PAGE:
Sketch from a work in progress
People with a Mortensen leg prosthesis often speak of finding the sweet spot. When you’re walking in the sweet spot it feels so natural that no one would ever guess you’re not a hundred percent USDA flesh and bone. Dr. David Cornelius learned that the sweet spot was in truth highly dependent upon a number of variables, including: 1) velocity, of course; 2) the surface of ambulation (i.e., parking lot, field, beach); 3) the gradient of the surface, a slight upwards slope being for some reason the easiest; and; 4) the condition of the stump. If his stump had gotten inflamed after a long shift in the emergency room, he might need to struggle to hit the sweet spot, catching it on the rebound only as he tried this and that, which was the case this August morning, the air already baking oven hot as he left the ED and cut across a grassy courtyard that was hemmed in on three sides by very old buildings and still deep in morning shadow. There was also an attitude factor that was hard to pin down. A general sense of well-being and the finding of the sweet spot clearly went hand in hand. But, what was cause and what was effect? It was like trying to hold water in your hands or hang on to dreams.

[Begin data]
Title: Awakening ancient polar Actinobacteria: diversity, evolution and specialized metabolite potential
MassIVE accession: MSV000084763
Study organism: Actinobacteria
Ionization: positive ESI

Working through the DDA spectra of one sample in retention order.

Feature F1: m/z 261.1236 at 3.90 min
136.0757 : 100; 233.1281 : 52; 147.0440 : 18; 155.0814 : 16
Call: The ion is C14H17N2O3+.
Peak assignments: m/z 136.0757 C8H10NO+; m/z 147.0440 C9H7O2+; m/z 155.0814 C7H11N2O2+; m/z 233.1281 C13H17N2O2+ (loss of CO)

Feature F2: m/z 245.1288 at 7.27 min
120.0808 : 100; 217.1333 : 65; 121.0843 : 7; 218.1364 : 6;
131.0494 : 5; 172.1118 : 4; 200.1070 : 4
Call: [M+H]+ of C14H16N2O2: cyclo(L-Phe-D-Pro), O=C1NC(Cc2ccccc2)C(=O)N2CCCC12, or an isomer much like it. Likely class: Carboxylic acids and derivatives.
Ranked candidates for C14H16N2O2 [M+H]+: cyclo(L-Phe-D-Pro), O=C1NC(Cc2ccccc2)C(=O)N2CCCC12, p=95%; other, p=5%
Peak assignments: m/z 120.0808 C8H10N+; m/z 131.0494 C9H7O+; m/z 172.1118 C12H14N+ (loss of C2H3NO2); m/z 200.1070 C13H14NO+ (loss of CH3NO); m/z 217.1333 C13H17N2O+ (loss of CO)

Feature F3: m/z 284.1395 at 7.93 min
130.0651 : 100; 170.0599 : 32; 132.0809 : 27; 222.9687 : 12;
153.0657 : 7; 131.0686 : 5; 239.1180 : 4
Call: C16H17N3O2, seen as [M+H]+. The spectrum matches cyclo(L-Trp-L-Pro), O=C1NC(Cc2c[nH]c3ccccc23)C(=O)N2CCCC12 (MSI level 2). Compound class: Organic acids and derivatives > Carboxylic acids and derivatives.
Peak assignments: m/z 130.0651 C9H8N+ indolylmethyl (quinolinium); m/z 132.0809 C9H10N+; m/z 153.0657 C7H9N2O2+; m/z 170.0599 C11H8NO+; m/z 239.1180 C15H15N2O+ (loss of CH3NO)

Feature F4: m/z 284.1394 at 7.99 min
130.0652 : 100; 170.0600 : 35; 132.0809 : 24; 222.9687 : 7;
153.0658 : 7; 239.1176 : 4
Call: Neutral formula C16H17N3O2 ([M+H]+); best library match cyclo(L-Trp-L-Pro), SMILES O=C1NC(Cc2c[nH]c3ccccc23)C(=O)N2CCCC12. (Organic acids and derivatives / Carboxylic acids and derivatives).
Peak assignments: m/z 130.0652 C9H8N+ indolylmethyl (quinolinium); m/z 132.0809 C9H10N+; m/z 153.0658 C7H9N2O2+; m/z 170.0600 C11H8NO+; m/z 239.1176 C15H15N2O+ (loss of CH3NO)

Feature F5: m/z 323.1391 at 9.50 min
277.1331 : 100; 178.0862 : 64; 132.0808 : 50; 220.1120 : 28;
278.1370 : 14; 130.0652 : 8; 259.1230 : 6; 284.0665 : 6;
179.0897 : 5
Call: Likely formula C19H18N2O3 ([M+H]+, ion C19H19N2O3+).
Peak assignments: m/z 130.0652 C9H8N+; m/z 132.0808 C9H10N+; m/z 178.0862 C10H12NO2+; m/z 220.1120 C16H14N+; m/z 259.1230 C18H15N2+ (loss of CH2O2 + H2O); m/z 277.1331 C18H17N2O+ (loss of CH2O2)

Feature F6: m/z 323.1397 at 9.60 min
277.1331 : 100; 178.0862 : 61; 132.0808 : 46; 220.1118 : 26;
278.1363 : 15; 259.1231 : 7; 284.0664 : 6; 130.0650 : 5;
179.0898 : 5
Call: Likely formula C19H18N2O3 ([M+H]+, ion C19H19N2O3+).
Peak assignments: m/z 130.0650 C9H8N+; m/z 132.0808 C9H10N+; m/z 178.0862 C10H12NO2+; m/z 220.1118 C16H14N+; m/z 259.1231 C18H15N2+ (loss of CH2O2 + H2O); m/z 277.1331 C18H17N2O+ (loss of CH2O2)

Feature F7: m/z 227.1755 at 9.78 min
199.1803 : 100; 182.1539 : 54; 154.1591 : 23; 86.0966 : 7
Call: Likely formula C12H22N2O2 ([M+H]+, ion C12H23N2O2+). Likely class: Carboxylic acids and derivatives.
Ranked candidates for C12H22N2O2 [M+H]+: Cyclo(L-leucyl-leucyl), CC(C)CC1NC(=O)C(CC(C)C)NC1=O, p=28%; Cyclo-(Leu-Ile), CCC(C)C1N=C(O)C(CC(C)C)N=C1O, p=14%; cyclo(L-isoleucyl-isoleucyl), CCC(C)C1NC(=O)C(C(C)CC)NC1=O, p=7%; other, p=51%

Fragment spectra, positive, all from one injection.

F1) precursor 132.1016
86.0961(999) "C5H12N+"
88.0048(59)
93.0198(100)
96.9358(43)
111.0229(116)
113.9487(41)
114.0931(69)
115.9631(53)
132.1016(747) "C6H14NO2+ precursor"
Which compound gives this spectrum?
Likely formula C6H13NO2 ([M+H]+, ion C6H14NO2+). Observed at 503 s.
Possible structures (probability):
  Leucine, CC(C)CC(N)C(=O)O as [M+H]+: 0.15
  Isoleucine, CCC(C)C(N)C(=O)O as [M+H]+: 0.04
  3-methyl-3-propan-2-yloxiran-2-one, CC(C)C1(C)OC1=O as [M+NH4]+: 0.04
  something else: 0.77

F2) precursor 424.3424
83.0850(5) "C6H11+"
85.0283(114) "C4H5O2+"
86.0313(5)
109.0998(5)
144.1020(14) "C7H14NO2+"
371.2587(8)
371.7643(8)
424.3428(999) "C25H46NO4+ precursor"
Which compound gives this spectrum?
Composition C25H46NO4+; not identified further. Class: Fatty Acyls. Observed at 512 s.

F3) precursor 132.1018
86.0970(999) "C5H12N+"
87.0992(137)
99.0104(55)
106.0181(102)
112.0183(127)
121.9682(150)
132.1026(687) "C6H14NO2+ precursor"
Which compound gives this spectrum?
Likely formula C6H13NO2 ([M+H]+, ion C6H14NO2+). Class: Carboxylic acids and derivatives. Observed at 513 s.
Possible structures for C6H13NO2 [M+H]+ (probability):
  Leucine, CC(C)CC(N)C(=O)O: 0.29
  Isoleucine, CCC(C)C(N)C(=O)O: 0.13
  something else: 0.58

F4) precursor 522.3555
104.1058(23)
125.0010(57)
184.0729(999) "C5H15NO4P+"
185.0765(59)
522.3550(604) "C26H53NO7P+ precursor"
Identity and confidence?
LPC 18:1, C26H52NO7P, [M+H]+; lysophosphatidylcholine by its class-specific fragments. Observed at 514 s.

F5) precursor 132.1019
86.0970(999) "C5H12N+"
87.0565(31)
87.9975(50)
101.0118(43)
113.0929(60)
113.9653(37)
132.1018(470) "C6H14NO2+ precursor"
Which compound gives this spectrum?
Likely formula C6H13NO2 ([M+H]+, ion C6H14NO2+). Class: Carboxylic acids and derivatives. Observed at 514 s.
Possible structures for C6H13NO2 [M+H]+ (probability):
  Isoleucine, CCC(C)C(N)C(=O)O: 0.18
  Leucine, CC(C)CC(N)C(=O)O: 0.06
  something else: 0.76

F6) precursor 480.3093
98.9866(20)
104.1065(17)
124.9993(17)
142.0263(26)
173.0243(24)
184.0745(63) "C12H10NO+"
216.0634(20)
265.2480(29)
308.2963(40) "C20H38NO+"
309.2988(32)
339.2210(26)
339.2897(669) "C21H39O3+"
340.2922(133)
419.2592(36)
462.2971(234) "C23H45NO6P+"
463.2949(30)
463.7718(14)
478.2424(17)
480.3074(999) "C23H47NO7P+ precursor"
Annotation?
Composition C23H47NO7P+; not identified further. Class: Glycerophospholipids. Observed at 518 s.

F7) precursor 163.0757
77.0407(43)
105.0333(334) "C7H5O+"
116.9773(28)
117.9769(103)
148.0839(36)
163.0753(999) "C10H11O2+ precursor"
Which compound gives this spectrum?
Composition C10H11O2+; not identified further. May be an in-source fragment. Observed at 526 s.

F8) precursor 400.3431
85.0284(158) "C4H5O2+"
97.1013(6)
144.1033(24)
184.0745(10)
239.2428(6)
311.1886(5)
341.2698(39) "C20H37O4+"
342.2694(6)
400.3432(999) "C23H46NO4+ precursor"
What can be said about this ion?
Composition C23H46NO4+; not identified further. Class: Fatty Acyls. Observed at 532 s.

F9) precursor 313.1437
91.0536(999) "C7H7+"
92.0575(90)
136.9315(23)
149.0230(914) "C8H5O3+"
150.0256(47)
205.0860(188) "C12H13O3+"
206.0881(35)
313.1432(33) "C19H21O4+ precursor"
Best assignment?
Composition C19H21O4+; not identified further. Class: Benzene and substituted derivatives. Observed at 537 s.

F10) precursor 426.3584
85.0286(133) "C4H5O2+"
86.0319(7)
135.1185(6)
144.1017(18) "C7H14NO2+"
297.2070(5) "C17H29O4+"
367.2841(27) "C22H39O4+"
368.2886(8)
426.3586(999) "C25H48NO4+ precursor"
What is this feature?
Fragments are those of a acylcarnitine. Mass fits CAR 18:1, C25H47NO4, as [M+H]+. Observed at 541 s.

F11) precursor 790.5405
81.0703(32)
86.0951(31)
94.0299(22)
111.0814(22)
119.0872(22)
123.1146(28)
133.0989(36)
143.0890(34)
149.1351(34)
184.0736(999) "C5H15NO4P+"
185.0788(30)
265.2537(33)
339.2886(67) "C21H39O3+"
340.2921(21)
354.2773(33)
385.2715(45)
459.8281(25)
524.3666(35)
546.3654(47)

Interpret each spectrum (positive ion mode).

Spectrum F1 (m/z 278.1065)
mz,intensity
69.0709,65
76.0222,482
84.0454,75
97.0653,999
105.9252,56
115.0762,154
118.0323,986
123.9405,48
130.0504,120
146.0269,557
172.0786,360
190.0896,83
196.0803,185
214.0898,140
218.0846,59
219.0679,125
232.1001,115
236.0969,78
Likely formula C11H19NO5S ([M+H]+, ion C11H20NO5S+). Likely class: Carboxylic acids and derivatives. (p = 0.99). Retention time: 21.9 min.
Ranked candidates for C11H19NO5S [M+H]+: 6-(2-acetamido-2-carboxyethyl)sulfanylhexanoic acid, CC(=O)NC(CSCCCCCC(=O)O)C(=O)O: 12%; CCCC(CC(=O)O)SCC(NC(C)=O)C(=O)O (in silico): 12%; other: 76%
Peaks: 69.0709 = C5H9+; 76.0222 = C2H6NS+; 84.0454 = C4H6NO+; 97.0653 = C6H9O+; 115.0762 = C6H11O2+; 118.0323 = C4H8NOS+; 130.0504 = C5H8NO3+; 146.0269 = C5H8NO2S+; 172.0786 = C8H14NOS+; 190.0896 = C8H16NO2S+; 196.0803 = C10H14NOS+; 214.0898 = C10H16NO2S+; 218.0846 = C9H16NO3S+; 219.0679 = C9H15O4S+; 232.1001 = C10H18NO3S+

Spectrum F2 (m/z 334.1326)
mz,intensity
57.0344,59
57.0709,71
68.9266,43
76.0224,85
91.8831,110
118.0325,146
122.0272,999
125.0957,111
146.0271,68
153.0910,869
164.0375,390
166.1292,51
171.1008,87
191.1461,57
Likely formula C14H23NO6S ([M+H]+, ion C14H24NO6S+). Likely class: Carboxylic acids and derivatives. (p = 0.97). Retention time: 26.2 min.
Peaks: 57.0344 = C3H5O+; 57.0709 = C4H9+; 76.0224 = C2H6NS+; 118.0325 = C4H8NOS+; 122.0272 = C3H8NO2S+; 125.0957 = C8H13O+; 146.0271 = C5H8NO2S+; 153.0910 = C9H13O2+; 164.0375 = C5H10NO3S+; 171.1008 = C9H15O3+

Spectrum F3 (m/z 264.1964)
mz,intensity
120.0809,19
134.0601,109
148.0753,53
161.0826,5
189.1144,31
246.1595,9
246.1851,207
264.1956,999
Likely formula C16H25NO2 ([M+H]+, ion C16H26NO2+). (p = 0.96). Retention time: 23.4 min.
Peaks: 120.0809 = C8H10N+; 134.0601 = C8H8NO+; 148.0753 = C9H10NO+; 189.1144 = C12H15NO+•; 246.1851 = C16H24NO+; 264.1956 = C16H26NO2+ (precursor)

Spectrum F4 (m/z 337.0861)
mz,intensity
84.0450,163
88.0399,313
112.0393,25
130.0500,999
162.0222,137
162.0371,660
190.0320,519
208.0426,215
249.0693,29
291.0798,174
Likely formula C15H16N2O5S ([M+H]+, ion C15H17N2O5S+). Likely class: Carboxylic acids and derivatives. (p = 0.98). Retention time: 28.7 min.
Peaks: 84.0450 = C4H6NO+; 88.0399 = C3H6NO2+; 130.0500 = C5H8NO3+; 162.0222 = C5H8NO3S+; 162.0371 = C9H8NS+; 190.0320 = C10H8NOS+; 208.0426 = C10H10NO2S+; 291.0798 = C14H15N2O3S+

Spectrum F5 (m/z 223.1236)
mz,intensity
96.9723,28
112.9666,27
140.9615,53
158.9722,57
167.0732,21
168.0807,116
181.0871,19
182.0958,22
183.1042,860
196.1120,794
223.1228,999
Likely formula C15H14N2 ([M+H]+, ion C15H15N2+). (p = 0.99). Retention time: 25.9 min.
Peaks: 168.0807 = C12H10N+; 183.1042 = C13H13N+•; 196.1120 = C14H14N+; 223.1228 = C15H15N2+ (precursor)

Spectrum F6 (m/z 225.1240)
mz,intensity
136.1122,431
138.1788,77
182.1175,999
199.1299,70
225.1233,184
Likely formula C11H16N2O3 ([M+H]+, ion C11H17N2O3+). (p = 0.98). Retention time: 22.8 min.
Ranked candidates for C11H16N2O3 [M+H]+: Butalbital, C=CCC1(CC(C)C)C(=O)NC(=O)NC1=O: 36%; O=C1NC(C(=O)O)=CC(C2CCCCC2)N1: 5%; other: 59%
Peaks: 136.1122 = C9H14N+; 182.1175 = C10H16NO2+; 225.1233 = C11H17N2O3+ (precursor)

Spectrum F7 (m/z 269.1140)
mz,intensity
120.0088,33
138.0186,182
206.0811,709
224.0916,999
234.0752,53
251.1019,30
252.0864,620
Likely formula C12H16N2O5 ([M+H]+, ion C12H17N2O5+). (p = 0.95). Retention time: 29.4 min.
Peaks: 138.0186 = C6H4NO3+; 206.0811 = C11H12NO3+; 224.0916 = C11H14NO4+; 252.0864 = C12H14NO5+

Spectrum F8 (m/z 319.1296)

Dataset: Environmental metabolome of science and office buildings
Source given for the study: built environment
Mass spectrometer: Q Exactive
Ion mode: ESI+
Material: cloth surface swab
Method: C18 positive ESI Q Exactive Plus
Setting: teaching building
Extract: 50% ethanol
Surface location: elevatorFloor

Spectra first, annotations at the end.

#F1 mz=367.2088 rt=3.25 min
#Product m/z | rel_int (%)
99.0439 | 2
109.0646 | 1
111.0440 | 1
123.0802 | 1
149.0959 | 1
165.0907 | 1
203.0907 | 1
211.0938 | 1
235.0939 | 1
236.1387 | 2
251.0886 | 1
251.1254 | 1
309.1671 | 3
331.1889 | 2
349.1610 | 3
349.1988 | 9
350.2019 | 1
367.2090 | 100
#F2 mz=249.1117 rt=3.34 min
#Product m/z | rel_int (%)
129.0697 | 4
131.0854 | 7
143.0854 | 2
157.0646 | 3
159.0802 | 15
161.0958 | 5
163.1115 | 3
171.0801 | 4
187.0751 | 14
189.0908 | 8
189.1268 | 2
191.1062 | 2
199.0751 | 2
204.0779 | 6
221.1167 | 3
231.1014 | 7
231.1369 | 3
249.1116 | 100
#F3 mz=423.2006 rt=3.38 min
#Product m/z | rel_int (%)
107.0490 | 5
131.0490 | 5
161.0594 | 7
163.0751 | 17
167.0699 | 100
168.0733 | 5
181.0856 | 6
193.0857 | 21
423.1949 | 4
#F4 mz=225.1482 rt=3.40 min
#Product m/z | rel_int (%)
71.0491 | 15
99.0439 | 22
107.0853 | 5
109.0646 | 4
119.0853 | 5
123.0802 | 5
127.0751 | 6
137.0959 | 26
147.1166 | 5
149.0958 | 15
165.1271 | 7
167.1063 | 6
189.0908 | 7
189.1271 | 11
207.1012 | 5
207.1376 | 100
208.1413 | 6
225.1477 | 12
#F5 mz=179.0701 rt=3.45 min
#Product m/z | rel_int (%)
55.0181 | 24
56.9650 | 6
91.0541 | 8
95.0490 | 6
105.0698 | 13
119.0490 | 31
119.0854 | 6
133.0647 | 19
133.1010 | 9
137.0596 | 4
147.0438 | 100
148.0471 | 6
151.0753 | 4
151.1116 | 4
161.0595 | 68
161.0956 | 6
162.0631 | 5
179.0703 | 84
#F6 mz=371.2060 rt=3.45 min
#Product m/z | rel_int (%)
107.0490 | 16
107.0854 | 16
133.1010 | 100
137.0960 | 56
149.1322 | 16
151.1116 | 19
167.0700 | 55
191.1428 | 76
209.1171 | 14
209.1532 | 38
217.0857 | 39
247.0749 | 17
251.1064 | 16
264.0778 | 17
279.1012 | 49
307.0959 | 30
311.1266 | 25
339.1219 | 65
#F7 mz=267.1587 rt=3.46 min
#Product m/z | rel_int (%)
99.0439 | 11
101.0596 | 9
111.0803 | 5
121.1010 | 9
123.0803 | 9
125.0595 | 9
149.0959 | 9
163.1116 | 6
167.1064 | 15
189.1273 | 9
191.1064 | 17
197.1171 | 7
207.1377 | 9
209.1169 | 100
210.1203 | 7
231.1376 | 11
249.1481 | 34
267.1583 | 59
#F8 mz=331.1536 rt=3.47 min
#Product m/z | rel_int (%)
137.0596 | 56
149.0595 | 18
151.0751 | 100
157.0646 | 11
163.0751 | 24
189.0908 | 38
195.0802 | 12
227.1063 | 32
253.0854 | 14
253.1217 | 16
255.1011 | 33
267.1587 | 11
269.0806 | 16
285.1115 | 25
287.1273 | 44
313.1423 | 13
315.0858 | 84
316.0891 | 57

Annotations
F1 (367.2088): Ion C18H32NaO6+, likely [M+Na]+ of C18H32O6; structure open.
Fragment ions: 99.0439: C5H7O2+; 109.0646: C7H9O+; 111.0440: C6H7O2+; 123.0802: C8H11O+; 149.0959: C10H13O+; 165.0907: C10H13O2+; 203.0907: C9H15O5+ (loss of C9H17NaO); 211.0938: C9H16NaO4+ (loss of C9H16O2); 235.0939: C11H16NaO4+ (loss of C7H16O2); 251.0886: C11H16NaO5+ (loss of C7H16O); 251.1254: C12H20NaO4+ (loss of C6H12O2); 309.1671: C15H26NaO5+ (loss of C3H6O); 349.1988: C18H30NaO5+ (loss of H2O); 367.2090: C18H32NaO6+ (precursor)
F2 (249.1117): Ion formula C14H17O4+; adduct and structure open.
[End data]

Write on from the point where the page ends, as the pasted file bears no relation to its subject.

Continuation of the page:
Whether it was the concentration on walking or the sudden descent from harsh light into shadow or the blindness of his left eye or a combination of factors, he failed to appreciate the height or simply did not see the limb of a Crimson King maple tree that long ago was either planted in the middle of the courtyard or had been there as a sapling when the building was built and that jutted out on a nearly horizontal plane about six feet above the ground. In any case, it caught the top of his head like an eight-inch diameter club of unyielding hardwood with a rough surface traveling at approximately three miles an hour. The world erupted in sparkles then turned a sickening shade of white. He dropped his briefcase and the next thing he knew the hard packed ground was pressing against this back while a hazy blue morning sky filtered down through the leaves with a roaring noise.
The leaves were motionless, utterly static in the still air. Their undersides were pale and obscenely veined. High in the tree a few of them swayed on their little stems ever so slightly, pathetically. Then he smelled dry grass and parched dirt and became aware of the sound of traffic beyond the buildings.
Reaching up, his fingers came away bloody. It was only an abrasion, but it burned and wanted to bleed. After an intense wave of self-loathing passed, he rose to his feet, brushed off his clothes and picked up his briefcase. Handkerchief pressed to the wound, he limped toward a set of deeply worn granite steps on the other side of the courtyard.